Anni and Ashot Manukyan wanted their daughter to have a younger sibling, so they used a fertility clinic to try to get pregnant using in vitro fertilization or IVF.
In August 2018, the clinic transferred two of what were thought to be the Manukyans’ embryos into Anni’s uterus. They were devastated when the process did not result in a pregnancy.
But as they’d later learn, those were not even their embryos. They belonged to another couple, or perhaps couples — they’re not sure.
Instead, one of the Manukyan’s embryos was thousands of miles away in the uterus of a Queens woman. And that woman gave birth on March 31 to the Manukyan’s genetic son as well as another baby boy from a third couple, according to a lawsuit.
Now the Manukyans are suing the clinic, CHA Fertility, for the shocking IVF mixup that has “played with three families’ lives,” Anni Manukyan said on Wednesday.
“CHA robbed me of my ability to carry my own child, to be with him in the first couple moments of his life, to nurse him, to just do skin on skin contact. Just be a mom to him,” she said.
Their lawsuit, filed in Los Angeles County Superior Court, accuses CHA Fertility of medical malpractice, negligence and a bevy of other charges. An attorney for the couple, Adam Wolf, said Wednesday the three-family mixup was one of the worst fertility center tragedies in US history.
“The number of things that went wrong here is just plain staggering,” he said.
The Manukyan’s lawsuit comes days after the Queens couple, identified in court documents as A.P. and Y.Z., filed a similar lawsuit in federal court against CHA Fertility. The Queens mother, who is Asian, gave birth to two non-Asian babies, the lawsuit states, and DNA testing found that each child was a genetic match to a different couple who were also CHA Fertility clients.
The Queens couple was then forced to give up the babies to their genetic parents.
CHA Fertility has not responded to repeated CNN inquiries for comment.
A three-couple error
In vitro fertilization is a series of procedures in which an egg is fertilized in a lab and then transferred to a uterus, according to the Mayo Clinic. The process is generally used by couples who otherwise have struggled get pregnant.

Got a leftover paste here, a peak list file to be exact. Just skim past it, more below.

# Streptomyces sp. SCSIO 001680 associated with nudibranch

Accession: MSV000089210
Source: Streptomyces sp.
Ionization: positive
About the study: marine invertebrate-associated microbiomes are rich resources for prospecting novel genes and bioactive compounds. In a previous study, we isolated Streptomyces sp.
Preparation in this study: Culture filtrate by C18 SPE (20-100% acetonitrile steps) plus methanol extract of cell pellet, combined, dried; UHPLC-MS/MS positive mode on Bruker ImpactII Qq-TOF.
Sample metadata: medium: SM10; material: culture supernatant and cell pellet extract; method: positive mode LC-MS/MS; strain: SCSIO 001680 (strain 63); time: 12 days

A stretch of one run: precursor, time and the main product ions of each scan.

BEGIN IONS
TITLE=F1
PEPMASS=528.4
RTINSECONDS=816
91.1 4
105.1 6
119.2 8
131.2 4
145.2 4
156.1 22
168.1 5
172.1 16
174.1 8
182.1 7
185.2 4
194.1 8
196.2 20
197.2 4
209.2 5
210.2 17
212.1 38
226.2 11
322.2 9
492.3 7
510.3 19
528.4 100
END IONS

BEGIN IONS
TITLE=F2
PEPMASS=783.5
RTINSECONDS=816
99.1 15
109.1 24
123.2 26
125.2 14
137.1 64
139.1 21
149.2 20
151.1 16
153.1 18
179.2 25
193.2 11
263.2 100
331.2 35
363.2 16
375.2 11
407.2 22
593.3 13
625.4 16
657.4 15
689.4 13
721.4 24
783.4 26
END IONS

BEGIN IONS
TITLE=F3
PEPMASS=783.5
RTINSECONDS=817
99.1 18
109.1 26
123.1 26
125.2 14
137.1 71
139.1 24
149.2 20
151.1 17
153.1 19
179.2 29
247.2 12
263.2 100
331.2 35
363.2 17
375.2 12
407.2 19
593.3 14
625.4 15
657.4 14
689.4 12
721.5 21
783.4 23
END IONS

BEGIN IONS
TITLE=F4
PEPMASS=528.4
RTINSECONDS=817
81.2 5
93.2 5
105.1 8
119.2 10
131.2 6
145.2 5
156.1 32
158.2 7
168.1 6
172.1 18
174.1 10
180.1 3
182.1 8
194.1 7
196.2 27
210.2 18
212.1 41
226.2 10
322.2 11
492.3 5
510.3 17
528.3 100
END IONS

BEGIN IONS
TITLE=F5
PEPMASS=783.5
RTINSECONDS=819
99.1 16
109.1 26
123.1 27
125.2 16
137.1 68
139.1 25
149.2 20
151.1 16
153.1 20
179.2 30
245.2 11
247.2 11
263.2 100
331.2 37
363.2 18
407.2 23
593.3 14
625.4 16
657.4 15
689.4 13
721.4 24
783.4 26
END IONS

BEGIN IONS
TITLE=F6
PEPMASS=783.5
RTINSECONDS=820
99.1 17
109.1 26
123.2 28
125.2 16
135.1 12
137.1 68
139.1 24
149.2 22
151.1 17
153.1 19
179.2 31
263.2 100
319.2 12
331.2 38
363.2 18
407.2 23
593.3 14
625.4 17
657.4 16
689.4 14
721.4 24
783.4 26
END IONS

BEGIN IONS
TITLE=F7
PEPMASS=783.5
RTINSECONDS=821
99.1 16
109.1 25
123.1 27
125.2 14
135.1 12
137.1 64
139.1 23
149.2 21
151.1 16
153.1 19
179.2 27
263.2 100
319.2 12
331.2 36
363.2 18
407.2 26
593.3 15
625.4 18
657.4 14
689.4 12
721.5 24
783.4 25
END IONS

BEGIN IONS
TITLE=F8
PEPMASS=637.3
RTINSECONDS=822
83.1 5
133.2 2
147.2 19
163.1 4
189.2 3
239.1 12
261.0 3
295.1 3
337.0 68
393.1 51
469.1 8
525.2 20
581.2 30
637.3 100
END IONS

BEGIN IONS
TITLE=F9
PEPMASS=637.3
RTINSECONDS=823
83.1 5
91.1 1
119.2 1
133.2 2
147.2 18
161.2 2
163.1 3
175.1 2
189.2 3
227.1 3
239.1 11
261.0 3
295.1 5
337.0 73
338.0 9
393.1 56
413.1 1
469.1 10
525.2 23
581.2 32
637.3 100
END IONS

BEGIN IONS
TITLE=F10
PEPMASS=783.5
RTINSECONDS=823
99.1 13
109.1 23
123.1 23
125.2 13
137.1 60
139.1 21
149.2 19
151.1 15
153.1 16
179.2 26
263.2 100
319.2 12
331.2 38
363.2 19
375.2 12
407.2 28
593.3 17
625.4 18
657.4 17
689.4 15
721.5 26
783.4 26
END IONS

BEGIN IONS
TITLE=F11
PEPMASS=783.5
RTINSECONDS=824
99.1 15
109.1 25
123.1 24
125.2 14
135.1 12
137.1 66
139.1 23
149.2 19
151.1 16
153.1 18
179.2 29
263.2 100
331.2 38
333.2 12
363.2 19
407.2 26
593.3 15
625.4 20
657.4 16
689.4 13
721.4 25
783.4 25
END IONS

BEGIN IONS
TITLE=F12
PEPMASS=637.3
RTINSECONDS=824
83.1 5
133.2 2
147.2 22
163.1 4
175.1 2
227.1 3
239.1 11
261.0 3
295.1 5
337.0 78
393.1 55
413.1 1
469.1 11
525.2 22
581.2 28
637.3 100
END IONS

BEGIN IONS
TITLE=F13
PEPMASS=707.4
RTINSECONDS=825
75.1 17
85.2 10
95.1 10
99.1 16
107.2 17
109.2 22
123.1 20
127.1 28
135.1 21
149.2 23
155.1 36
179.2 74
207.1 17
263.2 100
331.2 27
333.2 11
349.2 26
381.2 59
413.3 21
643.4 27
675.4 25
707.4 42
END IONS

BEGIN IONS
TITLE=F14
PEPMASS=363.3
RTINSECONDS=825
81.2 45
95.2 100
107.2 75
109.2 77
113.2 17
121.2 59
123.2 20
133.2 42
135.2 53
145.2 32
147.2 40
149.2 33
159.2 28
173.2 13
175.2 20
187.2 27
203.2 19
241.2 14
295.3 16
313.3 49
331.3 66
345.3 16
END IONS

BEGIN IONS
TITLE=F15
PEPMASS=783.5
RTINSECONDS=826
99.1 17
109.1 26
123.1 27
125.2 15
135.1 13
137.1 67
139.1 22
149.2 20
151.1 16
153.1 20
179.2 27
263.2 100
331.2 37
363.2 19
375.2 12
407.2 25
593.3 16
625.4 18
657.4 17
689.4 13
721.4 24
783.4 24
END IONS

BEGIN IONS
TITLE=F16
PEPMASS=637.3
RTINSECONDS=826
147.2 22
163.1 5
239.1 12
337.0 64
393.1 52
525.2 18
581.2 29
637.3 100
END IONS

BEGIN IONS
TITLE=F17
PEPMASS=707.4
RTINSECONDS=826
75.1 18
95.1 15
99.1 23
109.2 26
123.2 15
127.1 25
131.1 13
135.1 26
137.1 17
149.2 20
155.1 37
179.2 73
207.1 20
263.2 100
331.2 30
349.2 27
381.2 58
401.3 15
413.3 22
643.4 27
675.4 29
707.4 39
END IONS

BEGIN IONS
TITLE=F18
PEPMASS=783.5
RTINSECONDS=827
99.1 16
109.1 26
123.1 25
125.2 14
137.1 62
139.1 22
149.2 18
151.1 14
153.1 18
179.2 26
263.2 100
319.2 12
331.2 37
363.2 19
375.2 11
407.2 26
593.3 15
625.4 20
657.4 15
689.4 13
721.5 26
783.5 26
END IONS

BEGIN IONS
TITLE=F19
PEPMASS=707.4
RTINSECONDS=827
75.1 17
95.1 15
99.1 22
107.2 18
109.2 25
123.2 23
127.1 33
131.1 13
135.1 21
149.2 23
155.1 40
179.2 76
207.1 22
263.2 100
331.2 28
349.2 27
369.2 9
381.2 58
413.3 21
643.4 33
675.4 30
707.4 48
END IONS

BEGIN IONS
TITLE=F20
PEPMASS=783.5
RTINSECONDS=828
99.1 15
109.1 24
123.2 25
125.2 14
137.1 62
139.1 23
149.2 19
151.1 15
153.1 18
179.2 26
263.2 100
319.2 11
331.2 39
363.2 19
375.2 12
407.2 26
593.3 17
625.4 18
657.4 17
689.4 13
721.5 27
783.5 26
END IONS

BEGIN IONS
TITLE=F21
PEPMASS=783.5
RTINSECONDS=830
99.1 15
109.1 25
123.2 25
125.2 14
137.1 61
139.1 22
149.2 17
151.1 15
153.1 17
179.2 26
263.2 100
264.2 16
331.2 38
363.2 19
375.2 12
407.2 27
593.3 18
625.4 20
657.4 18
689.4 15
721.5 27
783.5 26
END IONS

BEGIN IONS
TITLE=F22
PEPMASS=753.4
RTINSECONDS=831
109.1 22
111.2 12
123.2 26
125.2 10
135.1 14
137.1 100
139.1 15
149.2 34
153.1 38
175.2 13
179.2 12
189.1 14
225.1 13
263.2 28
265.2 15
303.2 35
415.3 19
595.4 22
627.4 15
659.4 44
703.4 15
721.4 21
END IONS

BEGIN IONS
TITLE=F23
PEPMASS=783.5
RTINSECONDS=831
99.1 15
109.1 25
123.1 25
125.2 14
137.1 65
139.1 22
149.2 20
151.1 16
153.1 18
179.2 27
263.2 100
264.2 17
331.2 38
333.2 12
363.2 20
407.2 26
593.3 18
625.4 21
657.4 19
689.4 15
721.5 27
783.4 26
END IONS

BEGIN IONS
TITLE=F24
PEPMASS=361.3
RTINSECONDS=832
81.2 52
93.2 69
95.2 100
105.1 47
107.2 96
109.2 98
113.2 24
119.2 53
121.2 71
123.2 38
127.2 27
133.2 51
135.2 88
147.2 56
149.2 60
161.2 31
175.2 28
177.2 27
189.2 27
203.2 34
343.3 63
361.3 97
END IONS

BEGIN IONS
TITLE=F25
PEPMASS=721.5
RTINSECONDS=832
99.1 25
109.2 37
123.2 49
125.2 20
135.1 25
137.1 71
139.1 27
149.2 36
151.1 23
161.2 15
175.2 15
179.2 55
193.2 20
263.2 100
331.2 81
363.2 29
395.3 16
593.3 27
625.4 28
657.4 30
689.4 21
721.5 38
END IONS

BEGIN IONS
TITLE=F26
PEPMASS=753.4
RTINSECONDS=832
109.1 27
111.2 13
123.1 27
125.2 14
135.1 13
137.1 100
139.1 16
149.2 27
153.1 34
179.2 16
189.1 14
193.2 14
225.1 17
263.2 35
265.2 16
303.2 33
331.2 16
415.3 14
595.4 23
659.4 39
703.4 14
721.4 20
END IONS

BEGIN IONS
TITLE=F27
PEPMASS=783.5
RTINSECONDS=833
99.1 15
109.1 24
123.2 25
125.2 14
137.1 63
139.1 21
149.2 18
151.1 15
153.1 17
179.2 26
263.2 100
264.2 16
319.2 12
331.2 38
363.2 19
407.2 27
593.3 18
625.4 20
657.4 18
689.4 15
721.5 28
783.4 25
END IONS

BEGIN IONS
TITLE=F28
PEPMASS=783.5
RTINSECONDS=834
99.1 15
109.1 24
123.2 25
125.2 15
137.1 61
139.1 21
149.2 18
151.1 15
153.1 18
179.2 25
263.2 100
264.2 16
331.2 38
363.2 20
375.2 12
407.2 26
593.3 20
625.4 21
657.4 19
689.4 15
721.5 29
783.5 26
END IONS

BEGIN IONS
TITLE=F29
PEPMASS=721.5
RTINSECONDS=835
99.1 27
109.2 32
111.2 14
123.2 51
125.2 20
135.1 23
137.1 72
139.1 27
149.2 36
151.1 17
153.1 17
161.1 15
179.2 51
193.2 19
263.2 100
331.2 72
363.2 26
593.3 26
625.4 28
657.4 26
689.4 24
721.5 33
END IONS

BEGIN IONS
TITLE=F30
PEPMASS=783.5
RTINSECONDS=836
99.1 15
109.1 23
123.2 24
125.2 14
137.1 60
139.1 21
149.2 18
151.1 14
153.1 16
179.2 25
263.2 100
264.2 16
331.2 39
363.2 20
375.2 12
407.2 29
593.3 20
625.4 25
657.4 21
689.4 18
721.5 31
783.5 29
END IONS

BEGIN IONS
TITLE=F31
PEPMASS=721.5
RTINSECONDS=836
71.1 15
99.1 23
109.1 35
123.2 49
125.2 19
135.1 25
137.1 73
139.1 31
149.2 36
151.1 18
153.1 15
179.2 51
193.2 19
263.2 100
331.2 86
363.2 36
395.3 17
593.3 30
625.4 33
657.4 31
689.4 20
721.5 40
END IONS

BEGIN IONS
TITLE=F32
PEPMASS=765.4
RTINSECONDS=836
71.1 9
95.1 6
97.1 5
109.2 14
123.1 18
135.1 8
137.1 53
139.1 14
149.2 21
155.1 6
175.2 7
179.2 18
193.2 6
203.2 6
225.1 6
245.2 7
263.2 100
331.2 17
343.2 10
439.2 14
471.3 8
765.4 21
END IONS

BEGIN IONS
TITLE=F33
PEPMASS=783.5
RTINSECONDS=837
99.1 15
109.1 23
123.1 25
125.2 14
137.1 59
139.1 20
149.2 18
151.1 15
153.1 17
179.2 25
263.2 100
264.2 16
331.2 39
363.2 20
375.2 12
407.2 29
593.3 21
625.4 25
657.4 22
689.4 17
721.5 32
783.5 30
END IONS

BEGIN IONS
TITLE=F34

CHA Fertility claimed on its website to be one of the premier fertility treatment networks in the world and that it has “fulfilled the dreams of tens of thousands of aspiring parents” in over 22 countries.
In fact, the Manukyan used the clinic in 2011 to give birth to their daughter, who is now 7 years old, they said. On this second attempt, though, they said the fertility clinic bungled their IVF process and have not been forthcoming since then.
The lawsuit states that they learned something was off on April 11, when they were told to come to CHA Fertility for a cheek swab for a “routine quality control measure.”
The next day, a fertility doctor gave them the news: a baby born in Queens was a genetic match.
“I felt my heart beat outside my body,” Anni Manukyan said when she learned the news.
The next several weeks were a “non-stop nightmare” as they tried to get more information on their genetic son, the lawsuit states. They had to sue in family court to obtain custody, and the boy was 6 weeks old by the time they got to see him, they said.
“Who wants to meet their child in the lobby of a hotel?” she said. “It was heartbreaking. It was terrible.”
Two months later, the baby is doing great, Anni Manukyan said. He’s rolling over.
“He’s had no issues bonding with us. We just love him to pieces,” she said.
Despite the custody battle, she praised the Queens woman who gave birth to the twins and wished her the best.
“I’m eternally grateful to her for carrying my baby and taking care of him even after birth. She’s a wonderful woman and I pray for her every day,” she said. “God will give her her own beautiful babies one day. She deserves that.”
Instead, they directed their ire at CHA Fertility, both for misusing their embryos and for implanting her with another embryo.
In addition, while one of their two embryos was implanted in the Queens woman, the Manukyans said they and CHA Fertility do not know what happened to the second one.
“It means that we live with the uncertainty that another embryo of ours may be born to someone else,” Anni Manukyan said.